Will Wal-Martís sales of organic cotton garments save the environment?
Walmart recently sold 190,000 yoga outfits made from organic cotton through its Samís Club stores. The Organic Exchange cheered, and announced that Wal-Mart had just saved the planetís cotton fields from being sprayed with another 500,000 pounds of pesticides. Many cheers.
But wait a minute. If the yoga outfits used about a pound of cotton apiece, and cotton yields average about 750 pounds per acre, the Organic Exchange was claiming that cotton growers apply a whopping 1,950 pounds of pesticide per acre! In reality, American cotton growers apply only about 2.3 pounds of pesticides per acre.
The organic yoga outfits actually saved 837 pounds of pesticideórather than 500,000. But whatís a little 600-fold math error between friends? Wal-Mart has corrected their web site to claim a saving of 50,000 pounds of pesticide (bringing the math error down to about 60 fold.)
Whatís really awful is that the Organic Exchange failed to take into account the biggest farming factor in saving the environment: yield per acre from the land we farm. Humanity is already farming about half of the Earthís land area not covered with ice or deserts. By 2050, a peak population of about 9 billion humans will live on the planet, and far more of them will be able to afford an extra cotton shirt or yoga toga. How will we save any land for Nature in a more populous and affluent world?
Only with higher yields. The 2.3 pounds of pesticides applied to an acre of U.S. cotton help save 750 pounds of cotton from boll weevils and weed competition.
In Africa, where much of the worldís tiny supply of organic cotton is grown, yields are only about 400 pounds. Tanzania gets only 200 pounds of cotton per acre! The biggest problem isnít even pests, but the lack of nitrogen to nourish the plant roots. U.S. farmers take their nitrogen from an inexhaustible sourceóthe air, which is 78 percent N. For some mysterious reason, organic farmingís rules forbid the nitrogen fertilizer that encourages higher yields.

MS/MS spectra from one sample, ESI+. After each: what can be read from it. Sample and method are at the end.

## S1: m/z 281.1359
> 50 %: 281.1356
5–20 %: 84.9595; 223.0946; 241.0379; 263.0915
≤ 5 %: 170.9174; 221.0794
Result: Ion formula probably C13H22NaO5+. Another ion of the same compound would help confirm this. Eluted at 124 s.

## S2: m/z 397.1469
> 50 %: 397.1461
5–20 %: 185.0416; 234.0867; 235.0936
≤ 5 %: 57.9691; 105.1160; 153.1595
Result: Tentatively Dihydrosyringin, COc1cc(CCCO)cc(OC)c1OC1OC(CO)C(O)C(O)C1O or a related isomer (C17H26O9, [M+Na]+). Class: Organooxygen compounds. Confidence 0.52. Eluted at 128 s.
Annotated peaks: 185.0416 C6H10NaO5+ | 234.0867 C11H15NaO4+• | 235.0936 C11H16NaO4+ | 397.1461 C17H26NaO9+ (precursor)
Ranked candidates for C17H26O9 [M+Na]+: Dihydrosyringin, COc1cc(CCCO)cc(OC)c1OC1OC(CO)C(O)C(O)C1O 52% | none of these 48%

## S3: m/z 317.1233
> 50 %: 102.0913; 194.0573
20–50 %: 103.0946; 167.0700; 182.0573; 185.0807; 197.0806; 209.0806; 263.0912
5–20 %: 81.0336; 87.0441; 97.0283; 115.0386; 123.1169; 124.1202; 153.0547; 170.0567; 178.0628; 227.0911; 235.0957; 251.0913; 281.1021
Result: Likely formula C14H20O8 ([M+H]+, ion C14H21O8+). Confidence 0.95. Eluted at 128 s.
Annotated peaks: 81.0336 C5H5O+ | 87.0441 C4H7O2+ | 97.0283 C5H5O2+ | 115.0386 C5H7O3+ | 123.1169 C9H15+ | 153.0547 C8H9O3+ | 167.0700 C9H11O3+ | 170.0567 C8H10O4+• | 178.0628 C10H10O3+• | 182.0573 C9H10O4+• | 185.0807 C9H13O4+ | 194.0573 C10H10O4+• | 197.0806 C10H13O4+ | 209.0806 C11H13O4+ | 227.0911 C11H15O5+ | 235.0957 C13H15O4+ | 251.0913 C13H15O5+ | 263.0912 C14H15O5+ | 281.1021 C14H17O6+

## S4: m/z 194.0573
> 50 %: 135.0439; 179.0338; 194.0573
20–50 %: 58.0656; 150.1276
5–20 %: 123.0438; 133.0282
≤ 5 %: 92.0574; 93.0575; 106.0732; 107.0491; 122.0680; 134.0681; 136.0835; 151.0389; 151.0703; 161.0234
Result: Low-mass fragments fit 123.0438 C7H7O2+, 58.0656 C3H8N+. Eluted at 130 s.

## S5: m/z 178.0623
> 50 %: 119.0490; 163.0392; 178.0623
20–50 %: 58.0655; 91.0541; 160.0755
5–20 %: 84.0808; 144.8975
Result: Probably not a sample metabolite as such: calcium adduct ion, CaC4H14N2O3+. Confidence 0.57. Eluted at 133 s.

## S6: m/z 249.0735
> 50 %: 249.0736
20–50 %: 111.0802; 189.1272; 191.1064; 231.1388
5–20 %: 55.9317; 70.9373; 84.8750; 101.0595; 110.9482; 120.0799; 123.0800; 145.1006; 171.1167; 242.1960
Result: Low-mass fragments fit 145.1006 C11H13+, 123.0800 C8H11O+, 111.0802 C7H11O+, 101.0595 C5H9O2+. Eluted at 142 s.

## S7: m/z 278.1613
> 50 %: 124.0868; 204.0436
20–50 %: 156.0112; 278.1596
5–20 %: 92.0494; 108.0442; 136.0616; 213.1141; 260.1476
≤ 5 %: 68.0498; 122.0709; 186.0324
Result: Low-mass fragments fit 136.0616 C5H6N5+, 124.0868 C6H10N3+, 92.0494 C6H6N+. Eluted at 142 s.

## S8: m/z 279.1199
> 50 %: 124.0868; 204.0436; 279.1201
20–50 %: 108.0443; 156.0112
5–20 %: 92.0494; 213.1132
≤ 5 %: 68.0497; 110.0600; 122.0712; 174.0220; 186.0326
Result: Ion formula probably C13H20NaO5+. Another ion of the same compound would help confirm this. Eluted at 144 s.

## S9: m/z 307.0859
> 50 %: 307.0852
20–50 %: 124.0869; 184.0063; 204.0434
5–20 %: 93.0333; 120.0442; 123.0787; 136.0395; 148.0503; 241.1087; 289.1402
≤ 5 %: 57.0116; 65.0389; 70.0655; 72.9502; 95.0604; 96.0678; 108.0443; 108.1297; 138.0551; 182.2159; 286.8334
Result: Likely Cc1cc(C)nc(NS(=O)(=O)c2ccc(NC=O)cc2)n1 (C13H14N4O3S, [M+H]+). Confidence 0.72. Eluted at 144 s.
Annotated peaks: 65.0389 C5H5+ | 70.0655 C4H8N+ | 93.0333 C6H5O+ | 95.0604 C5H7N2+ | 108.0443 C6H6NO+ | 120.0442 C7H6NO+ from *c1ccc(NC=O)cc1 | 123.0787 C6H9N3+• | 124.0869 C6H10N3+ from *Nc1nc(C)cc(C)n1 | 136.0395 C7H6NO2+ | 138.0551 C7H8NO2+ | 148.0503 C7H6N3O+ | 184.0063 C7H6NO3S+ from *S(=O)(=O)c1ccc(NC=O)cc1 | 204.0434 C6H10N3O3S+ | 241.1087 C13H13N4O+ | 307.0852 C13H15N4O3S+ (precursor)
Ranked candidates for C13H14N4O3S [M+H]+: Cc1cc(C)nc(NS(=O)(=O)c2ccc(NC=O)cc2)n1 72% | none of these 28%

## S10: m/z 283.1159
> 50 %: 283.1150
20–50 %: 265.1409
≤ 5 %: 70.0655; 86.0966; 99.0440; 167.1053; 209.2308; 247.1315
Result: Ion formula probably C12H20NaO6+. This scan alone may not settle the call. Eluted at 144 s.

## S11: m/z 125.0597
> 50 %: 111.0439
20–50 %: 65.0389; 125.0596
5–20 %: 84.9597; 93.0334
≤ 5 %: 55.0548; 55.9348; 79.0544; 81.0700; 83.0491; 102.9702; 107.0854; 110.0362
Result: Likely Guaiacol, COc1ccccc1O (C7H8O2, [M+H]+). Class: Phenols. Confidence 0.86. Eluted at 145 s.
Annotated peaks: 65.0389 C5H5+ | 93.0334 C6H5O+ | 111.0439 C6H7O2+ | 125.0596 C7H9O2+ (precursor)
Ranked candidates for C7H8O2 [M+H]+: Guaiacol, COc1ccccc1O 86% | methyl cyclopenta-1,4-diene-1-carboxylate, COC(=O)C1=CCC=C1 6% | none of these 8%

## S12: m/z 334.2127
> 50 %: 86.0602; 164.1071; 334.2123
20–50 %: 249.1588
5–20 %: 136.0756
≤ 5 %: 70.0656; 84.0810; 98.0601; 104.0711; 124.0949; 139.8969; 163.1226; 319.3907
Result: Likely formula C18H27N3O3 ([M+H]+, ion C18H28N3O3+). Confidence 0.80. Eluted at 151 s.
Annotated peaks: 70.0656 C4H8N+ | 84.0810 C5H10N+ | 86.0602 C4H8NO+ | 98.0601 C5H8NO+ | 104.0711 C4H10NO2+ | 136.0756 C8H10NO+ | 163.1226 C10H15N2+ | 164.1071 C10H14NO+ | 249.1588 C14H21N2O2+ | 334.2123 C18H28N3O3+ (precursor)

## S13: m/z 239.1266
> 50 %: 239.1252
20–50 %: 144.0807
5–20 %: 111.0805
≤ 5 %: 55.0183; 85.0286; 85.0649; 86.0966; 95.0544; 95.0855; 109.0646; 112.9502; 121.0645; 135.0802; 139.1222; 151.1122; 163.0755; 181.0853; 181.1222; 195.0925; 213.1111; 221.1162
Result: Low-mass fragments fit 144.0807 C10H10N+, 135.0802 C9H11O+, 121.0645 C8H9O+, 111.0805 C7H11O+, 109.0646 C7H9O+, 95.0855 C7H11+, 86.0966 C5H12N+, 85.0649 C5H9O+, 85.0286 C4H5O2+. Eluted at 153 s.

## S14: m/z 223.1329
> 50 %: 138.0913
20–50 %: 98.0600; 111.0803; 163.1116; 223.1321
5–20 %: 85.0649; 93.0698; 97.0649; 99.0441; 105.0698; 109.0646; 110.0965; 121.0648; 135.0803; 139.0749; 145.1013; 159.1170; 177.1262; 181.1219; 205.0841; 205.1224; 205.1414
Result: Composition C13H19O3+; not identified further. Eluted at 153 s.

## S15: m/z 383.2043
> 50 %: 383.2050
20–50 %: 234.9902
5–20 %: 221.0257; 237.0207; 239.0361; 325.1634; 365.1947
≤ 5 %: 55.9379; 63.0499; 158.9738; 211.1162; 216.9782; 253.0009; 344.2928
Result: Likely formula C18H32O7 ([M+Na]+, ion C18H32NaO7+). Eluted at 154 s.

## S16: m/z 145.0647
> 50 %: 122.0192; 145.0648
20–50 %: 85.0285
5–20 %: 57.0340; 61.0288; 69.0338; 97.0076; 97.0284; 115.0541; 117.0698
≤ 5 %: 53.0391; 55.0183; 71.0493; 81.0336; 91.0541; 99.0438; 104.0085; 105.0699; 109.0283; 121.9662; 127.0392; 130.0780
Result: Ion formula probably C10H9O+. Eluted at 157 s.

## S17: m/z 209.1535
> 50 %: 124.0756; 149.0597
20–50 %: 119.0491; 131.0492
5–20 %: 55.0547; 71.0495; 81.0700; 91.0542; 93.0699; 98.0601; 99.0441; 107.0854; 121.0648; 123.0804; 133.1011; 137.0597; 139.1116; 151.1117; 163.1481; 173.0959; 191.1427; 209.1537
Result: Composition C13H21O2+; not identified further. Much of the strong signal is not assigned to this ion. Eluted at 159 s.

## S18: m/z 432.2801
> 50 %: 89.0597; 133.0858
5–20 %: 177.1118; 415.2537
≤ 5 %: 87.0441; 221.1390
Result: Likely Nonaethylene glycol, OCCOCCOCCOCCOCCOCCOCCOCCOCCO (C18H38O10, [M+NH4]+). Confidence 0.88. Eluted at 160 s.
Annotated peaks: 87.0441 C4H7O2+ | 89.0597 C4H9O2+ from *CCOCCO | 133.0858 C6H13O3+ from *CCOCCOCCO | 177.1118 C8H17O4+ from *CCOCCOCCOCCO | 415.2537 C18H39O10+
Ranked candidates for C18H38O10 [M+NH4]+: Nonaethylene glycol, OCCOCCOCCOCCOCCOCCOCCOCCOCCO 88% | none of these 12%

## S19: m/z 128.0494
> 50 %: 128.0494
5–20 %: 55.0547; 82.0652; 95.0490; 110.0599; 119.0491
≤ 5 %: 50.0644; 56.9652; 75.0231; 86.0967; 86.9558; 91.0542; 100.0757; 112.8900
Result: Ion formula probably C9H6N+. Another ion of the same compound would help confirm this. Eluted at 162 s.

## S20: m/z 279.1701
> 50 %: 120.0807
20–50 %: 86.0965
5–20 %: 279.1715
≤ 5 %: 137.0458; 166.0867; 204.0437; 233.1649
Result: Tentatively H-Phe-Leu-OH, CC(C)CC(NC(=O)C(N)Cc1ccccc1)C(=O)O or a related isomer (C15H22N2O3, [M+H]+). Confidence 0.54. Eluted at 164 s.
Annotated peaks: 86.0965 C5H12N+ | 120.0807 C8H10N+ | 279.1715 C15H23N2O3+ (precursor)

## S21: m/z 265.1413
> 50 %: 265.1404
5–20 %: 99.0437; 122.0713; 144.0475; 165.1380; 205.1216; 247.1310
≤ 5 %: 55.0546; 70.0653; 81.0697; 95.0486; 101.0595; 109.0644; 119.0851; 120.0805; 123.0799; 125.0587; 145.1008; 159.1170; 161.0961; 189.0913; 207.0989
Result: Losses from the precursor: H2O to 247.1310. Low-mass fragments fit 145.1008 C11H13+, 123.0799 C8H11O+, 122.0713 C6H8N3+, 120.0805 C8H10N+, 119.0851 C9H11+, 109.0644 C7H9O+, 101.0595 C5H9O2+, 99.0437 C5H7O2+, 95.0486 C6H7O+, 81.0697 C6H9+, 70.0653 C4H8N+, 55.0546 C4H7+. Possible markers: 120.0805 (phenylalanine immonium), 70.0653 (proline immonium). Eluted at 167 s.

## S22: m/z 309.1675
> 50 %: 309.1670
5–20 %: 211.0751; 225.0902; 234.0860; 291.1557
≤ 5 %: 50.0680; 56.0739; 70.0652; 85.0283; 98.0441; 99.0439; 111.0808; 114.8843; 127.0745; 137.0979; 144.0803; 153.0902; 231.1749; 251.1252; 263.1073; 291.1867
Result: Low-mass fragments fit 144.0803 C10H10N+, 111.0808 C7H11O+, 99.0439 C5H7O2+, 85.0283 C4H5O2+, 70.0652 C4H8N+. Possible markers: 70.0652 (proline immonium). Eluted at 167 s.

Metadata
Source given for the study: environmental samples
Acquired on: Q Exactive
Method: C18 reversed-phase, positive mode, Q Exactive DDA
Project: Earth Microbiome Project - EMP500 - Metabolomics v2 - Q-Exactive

Virtually all of the worldís wildlife is in the wildlands were we donít farm. Itís high time we started measuring our farming by how much land it leaves for nature, not by how much pesticide or fertilizer is used on the land where the wildlife isnít.
Of course, we could have it both ways, thanks to biotechnology. High-yield biotech cotton usually has an ultra-safe natural pesticide bred into its tissues. The only organisms affected by the bred-in pesticide are bugs that try to eat the cotton plant. It doesnít affect birds, bees or humans.
Does the Organic Exchange applaud the safer biotech crops? Nope. The organic movement has loudly banned all biotech crops from its markets, claiming that ďbiotech crops donít yield more.Ē
Wrong again. China has a new biotech cotton variety that yields 25 percent more fiber per acre than conventional cotton. Given Chinaís huge cotton plantings, that will save 3 million acres of farmland for food cropsówhich will ultimately save at least that much forest from being cleared and plowed. If the Organic Exchange could brag it had saved 3 million acres of Asian land for Nature, theyíd be up for a Nobel Prize.
Why doesnít the Organic Exchange factor high crop yields into their environmental tally sheet? Why doesnít Wal-Mart?
Wow, go biotech!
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Will Wal-Martís Organic Cotton Save the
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